In anticipation of the December jobs report number being released later in the morning, Brill joins the morning news program to discuss his predictions that the number “will be right on the quarterly trend.”
“I advocate and support a carbon tax, but not just blindly, not just any carbon tax. It is critically important that the carbon tax be revenue neutral. That at the time at which this policy is put in place its done in a matter in which the revenues expected to be generated from the carbon tax are used to reduce other taxes that are more distortionary. This is what we would call the principles of basic tax reform.”
MGA’s Alex Brill on CNBC’s Squawk Box On this episode of 'Squawk Box,' Brill discusses Bill Gate's reaction to Senator...
Alex Brill was quoted in Fast Company for his research on tax policy effects on business:
“… [Brill] has found that employees in ESOPs “get better at the job, and instead of quitting as soon as they get skills, they stay and get more skills.” Companies with ESOPs require fewer managers, as AEI’s Brill discovered in his research, because workers are given more freedom and are better able to manage themselves.”
Is the tax code sufficiently progressive? The answer depends not only on the values of the person answering the question, but it also is a surprisingly tricky empirical exercise. What counts as income and who pays the corporate tax? How should one measure households?
There is currently a debate among policy analysts and commentators about whether the Tax Cuts and Jobs Act of 2017 (TCJA) was “pro-family.”
There is a hot debate in many countries over youth use of e-cigarettes, electronic devices that deliver nicotine to consumers without the deadly tar found in the smoke from traditional cigarettes. Although nicotine is not a carcinogen, it is still bad for developing brains and should not be used by young adults or pregnant women. At the same time, e-cigarettes offer real advantages over traditional tobacco products for smokers who are otherwise unable to quit.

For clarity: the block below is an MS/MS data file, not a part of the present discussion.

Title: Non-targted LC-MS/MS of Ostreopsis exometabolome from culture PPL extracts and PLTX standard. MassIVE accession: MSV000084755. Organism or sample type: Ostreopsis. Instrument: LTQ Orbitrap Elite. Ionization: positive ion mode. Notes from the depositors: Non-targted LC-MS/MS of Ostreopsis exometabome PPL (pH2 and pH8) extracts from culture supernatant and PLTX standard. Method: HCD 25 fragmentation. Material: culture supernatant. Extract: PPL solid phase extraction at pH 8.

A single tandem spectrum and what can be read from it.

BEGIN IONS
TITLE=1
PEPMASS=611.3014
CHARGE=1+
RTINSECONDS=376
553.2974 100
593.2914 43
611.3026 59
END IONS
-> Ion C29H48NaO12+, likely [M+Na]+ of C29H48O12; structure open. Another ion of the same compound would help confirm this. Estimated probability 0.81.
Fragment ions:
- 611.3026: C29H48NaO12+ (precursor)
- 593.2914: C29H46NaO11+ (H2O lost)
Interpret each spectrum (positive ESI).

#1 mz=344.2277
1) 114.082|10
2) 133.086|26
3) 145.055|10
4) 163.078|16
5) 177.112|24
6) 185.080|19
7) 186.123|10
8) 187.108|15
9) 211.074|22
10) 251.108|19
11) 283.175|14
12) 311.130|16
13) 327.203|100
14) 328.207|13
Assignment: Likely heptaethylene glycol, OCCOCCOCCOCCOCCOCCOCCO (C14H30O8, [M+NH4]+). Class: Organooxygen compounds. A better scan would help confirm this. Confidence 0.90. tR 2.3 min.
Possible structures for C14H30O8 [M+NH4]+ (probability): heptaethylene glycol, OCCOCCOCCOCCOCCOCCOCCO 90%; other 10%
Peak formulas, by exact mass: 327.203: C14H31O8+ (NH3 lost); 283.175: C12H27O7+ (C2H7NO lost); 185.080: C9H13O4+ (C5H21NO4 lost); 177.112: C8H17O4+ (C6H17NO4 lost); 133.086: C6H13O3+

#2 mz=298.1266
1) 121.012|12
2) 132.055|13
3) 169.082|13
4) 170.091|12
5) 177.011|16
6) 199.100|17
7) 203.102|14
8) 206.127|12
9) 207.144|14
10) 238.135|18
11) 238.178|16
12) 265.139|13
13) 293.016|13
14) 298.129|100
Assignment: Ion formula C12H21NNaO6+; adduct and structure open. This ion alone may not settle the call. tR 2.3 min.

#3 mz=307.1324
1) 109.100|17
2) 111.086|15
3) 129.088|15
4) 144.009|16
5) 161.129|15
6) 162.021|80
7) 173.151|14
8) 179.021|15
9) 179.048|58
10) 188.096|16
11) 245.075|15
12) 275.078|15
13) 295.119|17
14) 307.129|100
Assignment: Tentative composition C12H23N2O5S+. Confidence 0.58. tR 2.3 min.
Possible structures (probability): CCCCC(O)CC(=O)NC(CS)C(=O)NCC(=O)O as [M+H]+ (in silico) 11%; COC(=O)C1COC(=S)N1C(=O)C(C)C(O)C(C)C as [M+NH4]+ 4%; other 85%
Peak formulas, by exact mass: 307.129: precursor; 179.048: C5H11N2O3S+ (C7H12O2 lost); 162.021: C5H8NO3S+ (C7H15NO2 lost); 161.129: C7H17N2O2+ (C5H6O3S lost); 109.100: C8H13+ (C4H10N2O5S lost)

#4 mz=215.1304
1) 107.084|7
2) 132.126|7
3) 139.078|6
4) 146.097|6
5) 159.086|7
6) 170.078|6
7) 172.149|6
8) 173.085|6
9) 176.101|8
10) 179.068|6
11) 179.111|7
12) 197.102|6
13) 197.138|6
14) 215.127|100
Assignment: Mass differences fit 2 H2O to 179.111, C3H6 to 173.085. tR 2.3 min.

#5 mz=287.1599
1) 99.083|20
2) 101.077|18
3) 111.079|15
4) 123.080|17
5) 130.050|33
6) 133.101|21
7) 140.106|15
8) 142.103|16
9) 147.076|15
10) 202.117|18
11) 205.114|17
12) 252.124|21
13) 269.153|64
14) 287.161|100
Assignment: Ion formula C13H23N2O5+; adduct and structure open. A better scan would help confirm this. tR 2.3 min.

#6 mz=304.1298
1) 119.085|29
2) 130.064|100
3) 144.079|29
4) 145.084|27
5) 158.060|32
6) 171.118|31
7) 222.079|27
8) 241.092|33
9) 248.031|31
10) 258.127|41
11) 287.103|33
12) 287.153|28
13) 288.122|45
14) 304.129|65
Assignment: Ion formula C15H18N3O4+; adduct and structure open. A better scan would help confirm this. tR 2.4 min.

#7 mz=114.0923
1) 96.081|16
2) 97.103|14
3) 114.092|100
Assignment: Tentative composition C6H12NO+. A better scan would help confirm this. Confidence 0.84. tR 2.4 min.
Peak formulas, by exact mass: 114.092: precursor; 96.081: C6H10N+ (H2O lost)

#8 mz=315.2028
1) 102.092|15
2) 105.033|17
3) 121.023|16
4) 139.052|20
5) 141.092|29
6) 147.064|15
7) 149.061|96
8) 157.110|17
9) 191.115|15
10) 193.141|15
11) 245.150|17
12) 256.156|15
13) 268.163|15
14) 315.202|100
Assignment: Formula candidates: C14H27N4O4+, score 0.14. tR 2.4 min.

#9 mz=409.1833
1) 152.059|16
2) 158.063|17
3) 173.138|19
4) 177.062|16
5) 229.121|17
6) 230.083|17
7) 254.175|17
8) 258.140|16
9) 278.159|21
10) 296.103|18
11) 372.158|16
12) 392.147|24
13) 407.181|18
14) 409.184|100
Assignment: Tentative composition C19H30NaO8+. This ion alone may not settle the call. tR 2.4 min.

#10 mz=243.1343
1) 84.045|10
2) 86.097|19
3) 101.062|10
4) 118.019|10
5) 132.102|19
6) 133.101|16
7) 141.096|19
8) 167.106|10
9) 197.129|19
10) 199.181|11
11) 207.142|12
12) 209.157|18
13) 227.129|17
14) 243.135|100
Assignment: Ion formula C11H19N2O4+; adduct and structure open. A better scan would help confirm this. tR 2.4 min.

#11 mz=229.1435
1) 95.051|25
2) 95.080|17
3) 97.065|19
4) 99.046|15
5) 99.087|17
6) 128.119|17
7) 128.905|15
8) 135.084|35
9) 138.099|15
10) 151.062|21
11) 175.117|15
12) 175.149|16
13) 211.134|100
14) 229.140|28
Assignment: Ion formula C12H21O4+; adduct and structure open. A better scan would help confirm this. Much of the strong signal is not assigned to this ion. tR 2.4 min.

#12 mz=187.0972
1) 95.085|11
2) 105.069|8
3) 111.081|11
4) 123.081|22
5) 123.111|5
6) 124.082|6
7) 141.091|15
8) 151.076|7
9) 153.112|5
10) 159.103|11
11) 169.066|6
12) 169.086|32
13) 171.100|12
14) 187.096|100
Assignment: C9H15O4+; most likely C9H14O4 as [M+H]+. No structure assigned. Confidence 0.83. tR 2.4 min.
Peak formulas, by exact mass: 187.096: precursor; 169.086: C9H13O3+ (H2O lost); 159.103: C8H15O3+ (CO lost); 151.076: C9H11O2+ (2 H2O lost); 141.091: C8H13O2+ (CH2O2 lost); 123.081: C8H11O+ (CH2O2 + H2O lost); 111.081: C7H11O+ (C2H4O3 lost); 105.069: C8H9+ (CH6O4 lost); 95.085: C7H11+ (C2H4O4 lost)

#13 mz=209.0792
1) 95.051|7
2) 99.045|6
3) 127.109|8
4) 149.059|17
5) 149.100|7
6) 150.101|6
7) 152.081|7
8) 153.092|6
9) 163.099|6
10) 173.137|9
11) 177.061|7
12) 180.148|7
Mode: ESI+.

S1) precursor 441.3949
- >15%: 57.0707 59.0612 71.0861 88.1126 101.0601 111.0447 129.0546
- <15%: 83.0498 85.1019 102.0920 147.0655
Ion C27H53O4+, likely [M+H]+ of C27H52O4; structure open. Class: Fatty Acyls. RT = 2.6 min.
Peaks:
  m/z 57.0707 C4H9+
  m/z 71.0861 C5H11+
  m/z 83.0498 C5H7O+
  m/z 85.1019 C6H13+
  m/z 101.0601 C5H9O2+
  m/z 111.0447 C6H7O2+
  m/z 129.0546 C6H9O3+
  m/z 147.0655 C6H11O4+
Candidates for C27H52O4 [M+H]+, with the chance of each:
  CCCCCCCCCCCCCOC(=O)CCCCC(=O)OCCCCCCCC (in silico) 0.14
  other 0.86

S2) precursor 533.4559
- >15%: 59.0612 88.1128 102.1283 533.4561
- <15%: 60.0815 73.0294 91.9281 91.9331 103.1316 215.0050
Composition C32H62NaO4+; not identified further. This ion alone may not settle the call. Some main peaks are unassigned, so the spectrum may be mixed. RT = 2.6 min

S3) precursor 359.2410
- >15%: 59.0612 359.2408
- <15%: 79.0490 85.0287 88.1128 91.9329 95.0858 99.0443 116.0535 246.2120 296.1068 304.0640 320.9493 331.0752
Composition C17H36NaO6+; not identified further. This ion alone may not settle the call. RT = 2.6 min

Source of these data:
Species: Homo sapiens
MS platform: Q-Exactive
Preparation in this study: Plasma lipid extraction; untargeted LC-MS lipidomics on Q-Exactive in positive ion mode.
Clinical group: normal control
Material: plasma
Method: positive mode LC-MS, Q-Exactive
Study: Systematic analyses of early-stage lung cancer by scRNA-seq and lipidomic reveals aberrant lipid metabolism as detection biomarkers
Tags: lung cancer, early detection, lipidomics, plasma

“A new report from Matrix Global Advisors and the National Business Group on Health, sponsored by Boehringer Ingelheim, shows that employers could see substantial savings from biosimilars, but those savings won’t come without a concerted effort to encourage biosimilar use.”
This paper estimates the savings opportunity from biosimilars in the medical benefit of a large employer-sponsored health plan, using real-world claims data. This analysis illustrates the savings potential of biosimilars in the commercial market and highlights the important role of employer-sponsored plans in promoting biosimilar utilization.
The market for biologic drugs in the United States is large and growing. Total US biologic sales in 2018 is estimated to have been $125 billion, an increase of 50 percent since 2014.
“Peter B. Bach, MD, a well-known critic of high drug prices, along with Jennifer A. Ohn, MPH, Preston Atteberry, MD, and Mark Trusheim, MSc, first wrote in April that biosimilar competition is an economically inefficient way to achieve the goal of lower prices; the biosimilar environment is different than the one that exists in the generic marketplace for small-molecule drugs. These authors said, instead, that biosimilars are natural monopolies and as such need price regulation in order for them to succeed and for prices to come down.”
“I think its a solid [GDP] number. Obviously the inventory piece creates a little bit of volatility and the investment numbers are a disappointment, but not a surprise. Overall we see a strong consumers. On the Fed, I would agree with Austin. What the Fed has to do now more than ever is try to block out the political noise, focus on the data and make the best call to boost their credibility or sustain their credibility.”
“Would legislators take the opportunity to redo some parts of the BPCIA, if they had the chance? Both [Alex] Brill and Hayes said while that, too, is theoretically possible—such as shortening the period of patent exclusivity or changing other aspects of the patent dance—the danger is that it would then get stuck in the quagmire of politics.”
“Brand-name medicines’ market exclusivity periods have climbed an average of 2.2 years since the mid-1990s, steadily delaying the market arrival of generic rivals. Reversing that trend alone could save the U.S. health care system roughly $31.7 billion, according to a Matrix report commissioned by the Coalition for Affordable Prescription Drugs, a group of insurers, pharmacy benefit managers and large employers.”
Today, Brill discusses President Trump’s potential appointment options for the Federal Reserve Board of Governors.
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